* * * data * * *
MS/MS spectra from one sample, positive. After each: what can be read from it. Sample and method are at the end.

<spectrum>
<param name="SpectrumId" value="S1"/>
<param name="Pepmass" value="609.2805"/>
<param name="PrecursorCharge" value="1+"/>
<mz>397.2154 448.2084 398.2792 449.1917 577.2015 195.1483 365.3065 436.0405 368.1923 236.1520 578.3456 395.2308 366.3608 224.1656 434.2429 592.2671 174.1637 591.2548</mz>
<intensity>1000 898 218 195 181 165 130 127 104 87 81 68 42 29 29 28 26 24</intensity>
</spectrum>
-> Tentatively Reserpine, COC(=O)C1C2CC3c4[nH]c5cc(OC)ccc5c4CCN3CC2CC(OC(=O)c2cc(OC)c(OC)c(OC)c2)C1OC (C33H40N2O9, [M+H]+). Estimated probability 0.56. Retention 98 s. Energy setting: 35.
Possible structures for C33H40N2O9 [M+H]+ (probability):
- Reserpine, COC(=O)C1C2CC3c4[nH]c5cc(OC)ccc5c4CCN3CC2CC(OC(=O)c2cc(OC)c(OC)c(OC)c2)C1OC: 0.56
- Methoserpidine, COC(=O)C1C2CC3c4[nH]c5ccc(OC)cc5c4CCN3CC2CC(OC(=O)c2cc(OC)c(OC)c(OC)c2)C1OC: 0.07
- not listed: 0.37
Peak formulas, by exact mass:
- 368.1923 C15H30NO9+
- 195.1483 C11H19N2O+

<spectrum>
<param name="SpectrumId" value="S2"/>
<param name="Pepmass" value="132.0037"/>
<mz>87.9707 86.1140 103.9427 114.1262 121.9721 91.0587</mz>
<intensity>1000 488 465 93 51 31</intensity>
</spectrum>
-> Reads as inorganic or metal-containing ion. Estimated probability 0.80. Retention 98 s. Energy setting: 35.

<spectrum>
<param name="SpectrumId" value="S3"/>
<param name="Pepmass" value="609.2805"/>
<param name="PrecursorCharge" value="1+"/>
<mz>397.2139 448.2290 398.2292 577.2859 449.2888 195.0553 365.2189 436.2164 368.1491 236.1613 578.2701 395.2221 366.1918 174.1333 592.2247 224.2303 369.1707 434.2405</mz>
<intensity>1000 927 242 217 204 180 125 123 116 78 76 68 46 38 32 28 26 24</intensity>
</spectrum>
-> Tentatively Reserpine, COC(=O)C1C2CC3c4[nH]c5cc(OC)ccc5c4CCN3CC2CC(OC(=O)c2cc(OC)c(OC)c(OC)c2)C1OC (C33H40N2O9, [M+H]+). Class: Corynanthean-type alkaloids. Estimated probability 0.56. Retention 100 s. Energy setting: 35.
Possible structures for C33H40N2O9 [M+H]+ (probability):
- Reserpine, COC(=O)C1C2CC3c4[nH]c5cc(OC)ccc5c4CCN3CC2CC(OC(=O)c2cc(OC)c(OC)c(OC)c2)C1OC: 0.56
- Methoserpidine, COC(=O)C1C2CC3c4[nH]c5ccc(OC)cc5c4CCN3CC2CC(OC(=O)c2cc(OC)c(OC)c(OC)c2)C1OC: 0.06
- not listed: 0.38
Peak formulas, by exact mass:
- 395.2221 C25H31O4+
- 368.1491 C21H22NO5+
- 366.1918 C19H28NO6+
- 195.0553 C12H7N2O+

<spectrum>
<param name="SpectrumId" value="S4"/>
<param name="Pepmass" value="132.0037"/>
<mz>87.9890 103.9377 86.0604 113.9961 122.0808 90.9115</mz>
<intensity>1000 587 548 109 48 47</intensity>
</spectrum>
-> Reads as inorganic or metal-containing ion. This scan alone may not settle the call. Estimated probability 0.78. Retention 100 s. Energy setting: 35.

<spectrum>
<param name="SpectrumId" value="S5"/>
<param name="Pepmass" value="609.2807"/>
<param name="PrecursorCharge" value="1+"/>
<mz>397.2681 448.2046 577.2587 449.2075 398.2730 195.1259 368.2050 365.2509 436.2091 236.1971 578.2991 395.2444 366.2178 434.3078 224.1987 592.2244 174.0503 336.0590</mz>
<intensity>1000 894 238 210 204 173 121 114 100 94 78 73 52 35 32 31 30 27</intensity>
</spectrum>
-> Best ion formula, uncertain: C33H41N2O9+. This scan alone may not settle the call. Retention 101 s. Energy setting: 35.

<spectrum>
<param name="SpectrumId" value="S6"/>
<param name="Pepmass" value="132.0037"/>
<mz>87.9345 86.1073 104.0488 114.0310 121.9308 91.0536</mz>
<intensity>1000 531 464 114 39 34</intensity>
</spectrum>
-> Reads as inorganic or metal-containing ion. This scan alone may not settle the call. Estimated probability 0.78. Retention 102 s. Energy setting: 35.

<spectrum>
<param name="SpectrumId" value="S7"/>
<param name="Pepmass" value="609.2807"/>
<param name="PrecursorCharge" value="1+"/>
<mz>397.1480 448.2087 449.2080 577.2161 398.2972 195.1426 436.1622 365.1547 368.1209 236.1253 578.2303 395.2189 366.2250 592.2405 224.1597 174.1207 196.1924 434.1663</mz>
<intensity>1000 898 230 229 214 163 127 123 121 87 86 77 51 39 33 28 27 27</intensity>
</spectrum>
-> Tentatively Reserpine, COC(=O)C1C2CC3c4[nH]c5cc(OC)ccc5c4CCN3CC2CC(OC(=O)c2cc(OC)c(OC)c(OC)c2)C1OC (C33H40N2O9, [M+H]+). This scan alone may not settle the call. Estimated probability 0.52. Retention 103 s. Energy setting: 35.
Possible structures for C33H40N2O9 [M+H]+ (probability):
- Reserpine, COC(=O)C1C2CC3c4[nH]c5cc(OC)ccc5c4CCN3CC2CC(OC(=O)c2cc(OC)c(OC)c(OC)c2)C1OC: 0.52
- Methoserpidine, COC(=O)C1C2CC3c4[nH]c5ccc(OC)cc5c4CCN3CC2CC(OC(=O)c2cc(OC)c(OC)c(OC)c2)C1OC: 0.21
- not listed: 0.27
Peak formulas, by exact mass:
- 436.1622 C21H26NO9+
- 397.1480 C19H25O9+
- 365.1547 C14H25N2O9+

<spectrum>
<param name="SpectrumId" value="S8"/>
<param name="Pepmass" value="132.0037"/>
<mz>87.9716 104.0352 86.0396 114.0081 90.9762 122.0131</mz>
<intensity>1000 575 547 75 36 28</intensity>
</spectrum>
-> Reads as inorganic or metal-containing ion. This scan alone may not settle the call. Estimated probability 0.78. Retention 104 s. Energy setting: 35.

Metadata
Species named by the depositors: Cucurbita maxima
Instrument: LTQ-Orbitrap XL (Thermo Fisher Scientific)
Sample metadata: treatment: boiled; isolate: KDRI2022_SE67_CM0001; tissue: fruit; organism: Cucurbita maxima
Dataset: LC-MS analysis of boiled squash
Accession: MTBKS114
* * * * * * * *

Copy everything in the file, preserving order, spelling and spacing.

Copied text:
MS/MS spectra from one sample, positive. After each: what can be read from it. Sample and method are at the end.

<spectrum>
<param name="SpectrumId" value="S1"/>
<param name="Pepmass" value="609.2805"/>
<param name="PrecursorCharge" value="1+"/>
<mz>397.2154 448.2084 398.2792 449.1917 577.2015 195.1483 365.3065 436.0405 368.1923 236.1520 578.3456 395.2308 366.3608 224.1656 434.2429 592.2671 174.1637 591.2548</mz>
<intensity>1000 898 218 195 181 165 130 127 104 87 81 68 42 29 29 28 26 24</intensity>
</spectrum>
-> Tentatively Reserpine, COC(=O)C1C2CC3c4[nH]c5cc(OC)ccc5c4CCN3CC2CC(OC(=O)c2cc(OC)c(OC)c(OC)c2)C1OC (C33H40N2O9, [M+H]+). Estimated probability 0.56. Retention 98 s. Energy setting: 35.
Possible structures for C33H40N2O9 [M+H]+ (probability):
- Reserpine, COC(=O)C1C2CC3c4[nH]c5cc(OC)ccc5c4CCN3CC2CC(OC(=O)c2cc(OC)c(OC)c(OC)c2)C1OC: 0.56
- Methoserpidine, COC(=O)C1C2CC3c4[nH]c5ccc(OC)cc5c4CCN3CC2CC(OC(=O)c2cc(OC)c(OC)c(OC)c2)C1OC: 0.07
- not listed: 0.37
Peak formulas, by exact mass:
- 368.1923 C15H30NO9+
- 195.1483 C11H19N2O+

<spectrum>
<param name="SpectrumId" value="S2"/>
<param name="Pepmass" value="132.0037"/>
<mz>87.9707 86.1140 103.9427 114.1262 121.9721 91.0587</mz>
<intensity>1000 488 465 93 51 31</intensity>
</spectrum>
-> Reads as inorganic or metal-containing ion. Estimated probability 0.80. Retention 98 s. Energy setting: 35.

<spectrum>
<param name="SpectrumId" value="S3"/>
<param name="Pepmass" value="609.2805"/>
<param name="PrecursorCharge" value="1+"/>
<mz>397.2139 448.2290 398.2292 577.2859 449.2888 195.0553 365.2189 436.2164 368.1491 236.1613 578.2701 395.2221 366.1918 174.1333 592.2247 224.2303 369.1707 434.2405</mz>
<intensity>1000 927 242 217 204 180 125 123 116 78 76 68 46 38 32 28 26 24</intensity>
</spectrum>
-> Tentatively Reserpine, COC(=O)C1C2CC3c4[nH]c5cc(OC)ccc5c4CCN3CC2CC(OC(=O)c2cc(OC)c(OC)c(OC)c2)C1OC (C33H40N2O9, [M+H]+). Class: Corynanthean-type alkaloids. Estimated probability 0.56. Retention 100 s. Energy setting: 35.
Possible structures for C33H40N2O9 [M+H]+ (probability):
- Reserpine, COC(=O)C1C2CC3c4[nH]c5cc(OC)ccc5c4CCN3CC2CC(OC(=O)c2cc(OC)c(OC)c(OC)c2)C1OC: 0.56
- Methoserpidine, COC(=O)C1C2CC3c4[nH]c5ccc(OC)cc5c4CCN3CC2CC(OC(=O)c2cc(OC)c(OC)c(OC)c2)C1OC: 0.06
- not listed: 0.38
Peak formulas, by exact mass:
- 395.2221 C25H31O4+
- 368.1491 C21H22NO5+
- 366.1918 C19H28NO6+
- 195.0553 C12H7N2O+

<spectrum>
<param name="SpectrumId" value="S4"/>
<param name="Pepmass" value="132.0037"/>
<mz>87.9890 103.9377 86.0604 113.9961 122.0808 90.9115</mz>
<intensity>1000 587 548 109 48 47</intensity>
</spectrum>
-> Reads as inorganic or metal-containing ion. This scan alone may not settle the call. Estimated probability 0.78. Retention 100 s. Energy setting: 35.

<spectrum>
<param name="SpectrumId" value="S5"/>
<param name="Pepmass" value="609.2807"/>
<param name="PrecursorCharge" value="1+"/>
<mz>397.2681 448.2046 577.2587 449.2075 398.2730 195.1259 368.2050 365.2509 436.2091 236.1971 578.2991 395.2444 366.2178 434.3078 224.1987 592.2244 174.0503 336.0590</mz>
<intensity>1000 894 238 210 204 173 121 114 100 94 78 73 52 35 32 31 30 27</intensity>
</spectrum>
-> Best ion formula, uncertain: C33H41N2O9+. This scan alone may not settle the call. Retention 101 s. Energy setting: 35.

<spectrum>
<param name="SpectrumId" value="S6"/>
<param name="Pepmass" value="132.0037"/>
<mz>87.9345 86.1073 104.0488 114.0310 121.9308 91.0536</mz>
<intensity>1000 531 464 114 39 34</intensity>
</spectrum>
-> Reads as inorganic or metal-containing ion. This scan alone may not settle the call. Estimated probability 0.78. Retention 102 s. Energy setting: 35.

<spectrum>
<param name="SpectrumId" value="S7"/>
<param name="Pepmass" value="609.2807"/>
<param name="PrecursorCharge" value="1+"/>
<mz>397.1480 448.2087 449.2080 577.2161 398.2972 195.1426 436.1622 365.1547 368.1209 236.1253 578.2303 395.2189 366.2250 592.2405 224.1597 174.1207 196.1924 434.1663</mz>
<intensity>1000 898 230 229 214 163 127 123 121 87 86 77 51 39 33 28 27 27</intensity>
</spectrum>
-> Tentatively Reserpine, COC(=O)C1C2CC3c4[nH]c5cc(OC)ccc5c4CCN3CC2CC(OC(=O)c2cc(OC)c(OC)c(OC)c2)C1OC (C33H40N2O9, [M+H]+). This scan alone may not settle the call. Estimated probability 0.52. Retention 103 s. Energy setting: 35.
Possible structures for C33H40N2O9 [M+H]+ (probability):
- Reserpine, COC(=O)C1C2CC3c4[nH]c5cc(OC)ccc5c4CCN3CC2CC(OC(=O)c2cc(OC)c(OC)c(OC)c2)C1OC: 0.52
- Methoserpidine, COC(=O)C1C2CC3c4[nH]c5ccc(OC)cc5c4CCN3CC2CC(OC(=O)c2cc(OC)c(OC)c(OC)c2)C1OC: 0.21
- not listed: 0.27
Peak formulas, by exact mass:
- 436.1622 C21H26NO9+
- 397.1480 C19H25O9+
- 365.1547 C14H25N2O9+

<spectrum>
<param name="SpectrumId" value="S8"/>
<param name="Pepmass" value="132.0037"/>
<mz>87.9716 104.0352 86.0396 114.0081 90.9762 122.0131</mz>
<intensity>1000 575 547 75 36 28</intensity>
</spectrum>
-> Reads as inorganic or metal-containing ion. This scan alone may not settle the call. Estimated probability 0.78. Retention 104 s. Energy setting: 35.

Metadata
Species named by the depositors: Cucurbita maxima
Instrument: LTQ-Orbitrap XL (Thermo Fisher Scientific)
Sample metadata: treatment: boiled; isolate: KDRI2022_SE67_CM0001; tissue: fruit; organism: Cucurbita maxima
Dataset: LC-MS analysis of boiled squash
Accession: MTBKS114